A thoroughly generic example of its subgenre, Razortooth differs mainly in featuring giant mutated eels instead of giant mutated crocodiles, snakes, lizards, sharks, crustaceans, piranha, Chinese snake-heads, birds, ferrets, rabbits or whatever particular species the filmmakers insert into the template.
The setting is one of the most common: a small US town on a swampy, bayou-like river. Visually nice stuff. Watery, Mossy. With a bit of forest to get stalked in and the occasional ramshackle riverside hovel. Lots of dogs that can be among the first, most lamented victims.
The characters are all instantly recognisable: the female sheriff and her ex-husband, the Animal Control officer (who though divorced, don’t really want to be); the dodgy professor whose genetic fiddling has unethically unleashed the mutated X, which he’s now trying to rectify without actually being discovered and held responsible; his newly arrived research students (overweight nerd and attractive female devotee, along with dumb football jock and dumber friend — neither of whom would gain even a provisional place in a higher degree research program in any of the universities where I’ve worked); the group of innocents, in this case scouts out for a down-river canoe trip and camp-out; the gun-happy, Marine-wannabe redneck, whose methods are at odds with the Sheriff’s; assorted pleasant or at least humorous deputies and sidekicks; two escaped convicts on the run; and a variety of garden-variety hicks, mostly drunk (and then eaten, in that order). Needless to say, most of them become lunch. A gold star if you pick the survivors. Go on! It’s easy. There are absolutely no surprises.
The plot you’ve seen many times. First off some kill scenes (in this case a posse hunting escaped cons). Next morning: the sheriff is out looking for the cons while the Animal Control guy is looking for lost dogs and the “snake with a huge mouth” under the porch of one of the local drunks. Scouts leave on canoeing trip, with ominous aural accompaniments. Various monster POV shots. More kills, including one big fat hick eaten while on the loo. The paths of the Sheriff and the Animal Control guy cross. They argue then have sex (against the better judgement of both). More kills. Half eaten bodies and blood-splatter patterns start turning up. The research students arrive and start acting out with the Professor and each other. Seems the Prof. is looking for eels. An empty canoe turns up — the scouts are missing from it. Arguments with redneck and his militia buddies, who want to take the law into their own hands. Animal Control guy meets Professor and Animal Control guy hits Professor, making him confess to his personal culpability. Scepticism among search party re giant eel. They split up. Everyone gradually gets eaten. More half bodies turn up. The Prof. reveals a possible way to kill beastie. Confrontation takes place, but it goes wrong. Nearly everyone is dead now. Whereupon, of course, the Animal Control guy comes up with an alternative plan that is so stupid that it could only work if undertaken by the hero and if the giant eel acts differently this time to every other time it has attacked. Luckily, Animal Control guy is the hero and the eel does act differently. The end. But is it?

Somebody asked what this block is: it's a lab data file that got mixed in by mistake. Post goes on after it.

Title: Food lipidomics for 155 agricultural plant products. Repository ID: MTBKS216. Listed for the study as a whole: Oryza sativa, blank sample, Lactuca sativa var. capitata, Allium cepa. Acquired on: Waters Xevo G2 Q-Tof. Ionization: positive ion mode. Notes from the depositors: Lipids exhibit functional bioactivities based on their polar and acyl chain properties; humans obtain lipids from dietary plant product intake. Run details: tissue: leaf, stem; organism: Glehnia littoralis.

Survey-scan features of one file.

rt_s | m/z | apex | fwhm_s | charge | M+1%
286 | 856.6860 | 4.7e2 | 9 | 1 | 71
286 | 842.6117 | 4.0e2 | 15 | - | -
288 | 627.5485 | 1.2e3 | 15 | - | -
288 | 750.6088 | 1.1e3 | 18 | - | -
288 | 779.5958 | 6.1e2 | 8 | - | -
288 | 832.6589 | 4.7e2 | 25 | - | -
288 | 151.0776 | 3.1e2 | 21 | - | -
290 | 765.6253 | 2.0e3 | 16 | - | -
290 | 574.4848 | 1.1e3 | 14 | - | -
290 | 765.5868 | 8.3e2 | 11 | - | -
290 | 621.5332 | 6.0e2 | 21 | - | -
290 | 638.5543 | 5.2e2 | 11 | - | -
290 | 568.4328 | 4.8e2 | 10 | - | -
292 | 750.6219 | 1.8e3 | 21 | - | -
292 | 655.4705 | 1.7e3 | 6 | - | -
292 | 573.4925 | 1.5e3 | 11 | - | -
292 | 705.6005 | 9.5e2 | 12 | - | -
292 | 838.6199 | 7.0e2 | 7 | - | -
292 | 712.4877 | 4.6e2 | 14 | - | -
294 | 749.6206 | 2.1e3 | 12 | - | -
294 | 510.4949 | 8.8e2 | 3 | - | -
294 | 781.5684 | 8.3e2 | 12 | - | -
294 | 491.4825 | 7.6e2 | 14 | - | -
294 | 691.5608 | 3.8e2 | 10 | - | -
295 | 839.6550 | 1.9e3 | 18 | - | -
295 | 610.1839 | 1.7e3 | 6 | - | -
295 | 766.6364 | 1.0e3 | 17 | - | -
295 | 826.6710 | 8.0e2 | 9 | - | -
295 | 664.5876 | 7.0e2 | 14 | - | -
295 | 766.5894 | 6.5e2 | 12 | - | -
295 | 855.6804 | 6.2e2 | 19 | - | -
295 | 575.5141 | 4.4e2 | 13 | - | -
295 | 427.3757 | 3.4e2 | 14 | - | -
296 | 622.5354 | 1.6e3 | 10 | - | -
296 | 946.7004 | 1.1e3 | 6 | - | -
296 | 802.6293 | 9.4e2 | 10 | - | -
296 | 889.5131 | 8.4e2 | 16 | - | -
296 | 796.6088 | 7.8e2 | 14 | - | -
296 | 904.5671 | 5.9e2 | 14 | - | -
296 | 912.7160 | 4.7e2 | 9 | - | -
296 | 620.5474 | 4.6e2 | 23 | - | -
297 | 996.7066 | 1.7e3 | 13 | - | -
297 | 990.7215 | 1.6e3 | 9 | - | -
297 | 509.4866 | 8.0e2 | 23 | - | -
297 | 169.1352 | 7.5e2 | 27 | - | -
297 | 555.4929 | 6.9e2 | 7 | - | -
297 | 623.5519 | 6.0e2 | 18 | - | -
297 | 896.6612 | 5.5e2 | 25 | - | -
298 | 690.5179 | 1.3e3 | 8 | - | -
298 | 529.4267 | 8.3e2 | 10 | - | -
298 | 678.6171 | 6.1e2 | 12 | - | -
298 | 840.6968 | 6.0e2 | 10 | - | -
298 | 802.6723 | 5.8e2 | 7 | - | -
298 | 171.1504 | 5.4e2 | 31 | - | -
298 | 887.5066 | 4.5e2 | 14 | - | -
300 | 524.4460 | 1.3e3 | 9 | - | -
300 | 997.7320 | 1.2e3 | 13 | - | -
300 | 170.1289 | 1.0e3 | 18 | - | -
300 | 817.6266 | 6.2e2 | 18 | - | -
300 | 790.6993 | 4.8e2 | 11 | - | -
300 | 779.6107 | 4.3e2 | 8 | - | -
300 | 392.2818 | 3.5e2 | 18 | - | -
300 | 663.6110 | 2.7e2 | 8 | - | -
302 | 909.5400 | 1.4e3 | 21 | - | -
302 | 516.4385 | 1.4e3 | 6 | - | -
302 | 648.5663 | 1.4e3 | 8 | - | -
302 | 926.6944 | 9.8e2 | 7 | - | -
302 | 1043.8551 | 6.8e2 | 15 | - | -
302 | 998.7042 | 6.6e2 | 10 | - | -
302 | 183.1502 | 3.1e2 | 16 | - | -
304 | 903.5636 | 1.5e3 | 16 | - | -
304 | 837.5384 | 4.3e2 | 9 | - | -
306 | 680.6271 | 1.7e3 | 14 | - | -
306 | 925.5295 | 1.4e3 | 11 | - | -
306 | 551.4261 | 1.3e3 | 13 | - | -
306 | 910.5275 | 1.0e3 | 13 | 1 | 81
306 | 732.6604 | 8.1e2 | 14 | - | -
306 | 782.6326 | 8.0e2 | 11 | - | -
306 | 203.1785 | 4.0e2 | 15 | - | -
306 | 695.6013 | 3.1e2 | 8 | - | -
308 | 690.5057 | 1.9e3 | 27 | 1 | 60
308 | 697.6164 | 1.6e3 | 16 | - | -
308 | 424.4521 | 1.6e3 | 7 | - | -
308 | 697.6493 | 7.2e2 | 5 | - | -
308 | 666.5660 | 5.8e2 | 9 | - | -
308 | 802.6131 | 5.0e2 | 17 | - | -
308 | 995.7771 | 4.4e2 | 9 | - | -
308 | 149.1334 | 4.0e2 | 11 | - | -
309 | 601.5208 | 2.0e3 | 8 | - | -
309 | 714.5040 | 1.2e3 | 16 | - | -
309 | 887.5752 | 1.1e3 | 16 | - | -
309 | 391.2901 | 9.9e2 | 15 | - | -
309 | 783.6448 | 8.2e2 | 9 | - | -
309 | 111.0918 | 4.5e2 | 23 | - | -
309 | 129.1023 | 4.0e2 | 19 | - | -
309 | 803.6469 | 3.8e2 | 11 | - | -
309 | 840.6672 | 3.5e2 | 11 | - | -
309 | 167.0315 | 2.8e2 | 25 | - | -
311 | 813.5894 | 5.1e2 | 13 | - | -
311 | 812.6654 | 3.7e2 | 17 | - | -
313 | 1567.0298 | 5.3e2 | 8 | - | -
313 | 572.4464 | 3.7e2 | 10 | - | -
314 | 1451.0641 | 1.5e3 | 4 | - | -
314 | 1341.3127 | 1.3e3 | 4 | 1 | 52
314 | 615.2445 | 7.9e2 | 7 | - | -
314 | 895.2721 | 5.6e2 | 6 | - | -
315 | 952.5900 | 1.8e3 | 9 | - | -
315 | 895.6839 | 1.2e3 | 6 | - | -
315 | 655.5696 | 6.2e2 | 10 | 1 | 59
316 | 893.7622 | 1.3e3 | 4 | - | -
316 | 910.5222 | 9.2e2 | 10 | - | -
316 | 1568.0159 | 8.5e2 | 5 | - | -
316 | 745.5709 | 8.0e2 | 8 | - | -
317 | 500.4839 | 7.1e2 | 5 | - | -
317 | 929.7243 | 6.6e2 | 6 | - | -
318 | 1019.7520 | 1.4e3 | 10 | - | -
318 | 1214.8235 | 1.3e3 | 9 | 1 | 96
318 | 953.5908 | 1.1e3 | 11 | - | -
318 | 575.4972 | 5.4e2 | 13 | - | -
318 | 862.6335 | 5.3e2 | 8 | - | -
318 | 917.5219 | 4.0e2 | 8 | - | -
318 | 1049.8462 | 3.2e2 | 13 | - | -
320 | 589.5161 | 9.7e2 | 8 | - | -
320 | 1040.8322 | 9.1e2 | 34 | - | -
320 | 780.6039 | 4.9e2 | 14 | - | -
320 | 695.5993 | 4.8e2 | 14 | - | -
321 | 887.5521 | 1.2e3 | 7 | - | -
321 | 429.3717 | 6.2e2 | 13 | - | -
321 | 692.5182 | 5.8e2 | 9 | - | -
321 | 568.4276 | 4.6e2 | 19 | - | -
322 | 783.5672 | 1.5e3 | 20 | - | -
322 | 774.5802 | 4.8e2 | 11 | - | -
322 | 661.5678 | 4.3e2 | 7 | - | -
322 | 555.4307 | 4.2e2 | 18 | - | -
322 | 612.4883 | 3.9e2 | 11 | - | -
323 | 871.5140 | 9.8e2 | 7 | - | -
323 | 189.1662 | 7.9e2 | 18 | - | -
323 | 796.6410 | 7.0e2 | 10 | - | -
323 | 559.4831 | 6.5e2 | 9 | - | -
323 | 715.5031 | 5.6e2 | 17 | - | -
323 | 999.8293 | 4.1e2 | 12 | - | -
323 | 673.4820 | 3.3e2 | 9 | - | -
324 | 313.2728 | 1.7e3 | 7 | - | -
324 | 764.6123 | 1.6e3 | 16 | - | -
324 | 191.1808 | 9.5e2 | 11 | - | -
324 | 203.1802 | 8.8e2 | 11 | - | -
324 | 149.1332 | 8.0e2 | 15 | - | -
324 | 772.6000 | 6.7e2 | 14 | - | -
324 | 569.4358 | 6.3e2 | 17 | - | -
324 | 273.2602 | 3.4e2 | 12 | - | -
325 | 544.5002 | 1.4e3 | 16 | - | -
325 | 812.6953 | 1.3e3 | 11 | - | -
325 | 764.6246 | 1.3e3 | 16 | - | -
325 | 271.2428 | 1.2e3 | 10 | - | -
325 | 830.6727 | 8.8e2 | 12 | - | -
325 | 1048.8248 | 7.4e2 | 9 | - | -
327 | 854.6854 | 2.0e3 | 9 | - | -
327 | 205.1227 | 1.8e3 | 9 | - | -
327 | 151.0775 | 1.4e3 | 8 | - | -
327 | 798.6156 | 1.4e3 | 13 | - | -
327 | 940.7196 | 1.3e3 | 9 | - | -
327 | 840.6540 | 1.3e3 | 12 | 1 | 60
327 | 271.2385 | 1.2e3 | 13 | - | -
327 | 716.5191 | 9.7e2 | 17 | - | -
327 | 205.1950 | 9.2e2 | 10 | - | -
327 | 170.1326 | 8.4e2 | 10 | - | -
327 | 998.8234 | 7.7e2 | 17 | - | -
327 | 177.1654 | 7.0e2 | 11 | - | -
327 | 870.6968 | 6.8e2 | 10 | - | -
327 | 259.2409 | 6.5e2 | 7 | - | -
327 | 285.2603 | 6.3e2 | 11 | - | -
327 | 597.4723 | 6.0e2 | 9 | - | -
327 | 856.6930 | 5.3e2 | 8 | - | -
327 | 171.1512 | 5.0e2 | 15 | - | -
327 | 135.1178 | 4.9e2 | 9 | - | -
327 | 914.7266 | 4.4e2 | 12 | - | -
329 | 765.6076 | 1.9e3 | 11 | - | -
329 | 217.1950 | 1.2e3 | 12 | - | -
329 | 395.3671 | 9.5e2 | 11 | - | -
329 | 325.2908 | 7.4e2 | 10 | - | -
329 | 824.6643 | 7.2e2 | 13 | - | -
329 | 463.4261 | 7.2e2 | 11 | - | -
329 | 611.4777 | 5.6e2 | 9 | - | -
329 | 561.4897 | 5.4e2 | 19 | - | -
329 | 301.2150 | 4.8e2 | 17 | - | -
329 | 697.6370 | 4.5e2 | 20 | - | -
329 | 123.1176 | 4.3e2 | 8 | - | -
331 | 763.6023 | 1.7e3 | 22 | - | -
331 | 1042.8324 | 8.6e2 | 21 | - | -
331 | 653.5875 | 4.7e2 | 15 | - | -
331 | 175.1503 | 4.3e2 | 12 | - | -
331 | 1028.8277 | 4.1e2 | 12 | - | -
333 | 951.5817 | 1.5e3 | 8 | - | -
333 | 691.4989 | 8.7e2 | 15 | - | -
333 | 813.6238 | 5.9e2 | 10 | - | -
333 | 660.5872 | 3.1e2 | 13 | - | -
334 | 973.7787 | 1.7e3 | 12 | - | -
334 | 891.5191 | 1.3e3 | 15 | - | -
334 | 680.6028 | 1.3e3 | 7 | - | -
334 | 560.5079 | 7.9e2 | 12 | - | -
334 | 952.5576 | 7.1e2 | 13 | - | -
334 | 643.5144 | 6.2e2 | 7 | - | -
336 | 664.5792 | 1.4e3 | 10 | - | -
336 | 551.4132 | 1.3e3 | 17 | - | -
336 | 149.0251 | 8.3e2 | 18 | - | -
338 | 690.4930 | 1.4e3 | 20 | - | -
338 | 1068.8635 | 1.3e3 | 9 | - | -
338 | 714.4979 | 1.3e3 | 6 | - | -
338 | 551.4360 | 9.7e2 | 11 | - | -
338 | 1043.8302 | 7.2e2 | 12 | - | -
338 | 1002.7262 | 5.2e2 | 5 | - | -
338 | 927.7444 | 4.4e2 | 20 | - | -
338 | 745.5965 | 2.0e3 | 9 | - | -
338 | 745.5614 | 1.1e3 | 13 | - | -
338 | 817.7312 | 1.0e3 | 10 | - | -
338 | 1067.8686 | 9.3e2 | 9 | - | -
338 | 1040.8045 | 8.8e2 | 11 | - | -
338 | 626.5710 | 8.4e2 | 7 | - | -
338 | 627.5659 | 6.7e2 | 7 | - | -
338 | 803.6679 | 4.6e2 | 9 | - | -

Razortooth is not the best example of its kind, nor is it the worst. It’s nowhere near as good as the similarly generic Frankenfish (US-2006; dir. Mark A.Z. Dippé), which manages to transcend its generic elements somewhat (see Backbrain review here), but nowhere near as bad as, say, Lake Placid 2 (US-2007; dir. David Flores), which is almost the same plot-wise but even sillier in detail and much more boring. In Razortooth the acting is functional, if never overly involving (a result of the generic script really: though the dialogue is functional, there’s not much one can do with it, acting-wise.) The photography is okay, mostly — scenic when appropriate, functional when not. At least it’s clear and easy on the eyes. The direction is of the non-ostentatious variety. There’s lots of monster action and plenty of blood, prosthetic gore and dismemberment. The CGI is decent cheapie CGI, with some nice moments (and a few dodgy ones), only losing itself toward the end when everything — including victims, money and creative energy — is running down. Compared to a big-budget CGI effort, it’s colour-by-numbers compared to Leonardo Da Vinci, but colour-by-numbers is okay and has its place in the scheme of things. In short, it’s functional and pretty much what I’d expected coming in to the film.
Razortooth is so generic, in fact, it couldn’t possibly provoke more than a generic response. The real audience of the film is pretty much only those who haven’t watched many monster-on-the-loose B-flicks, desperate giant monster fans and random semi-comatose viewers who stumbled upon it by accident sometime after midnight and thought: “Giant eel? Cool.”
Watch it if you fall into any of these categories.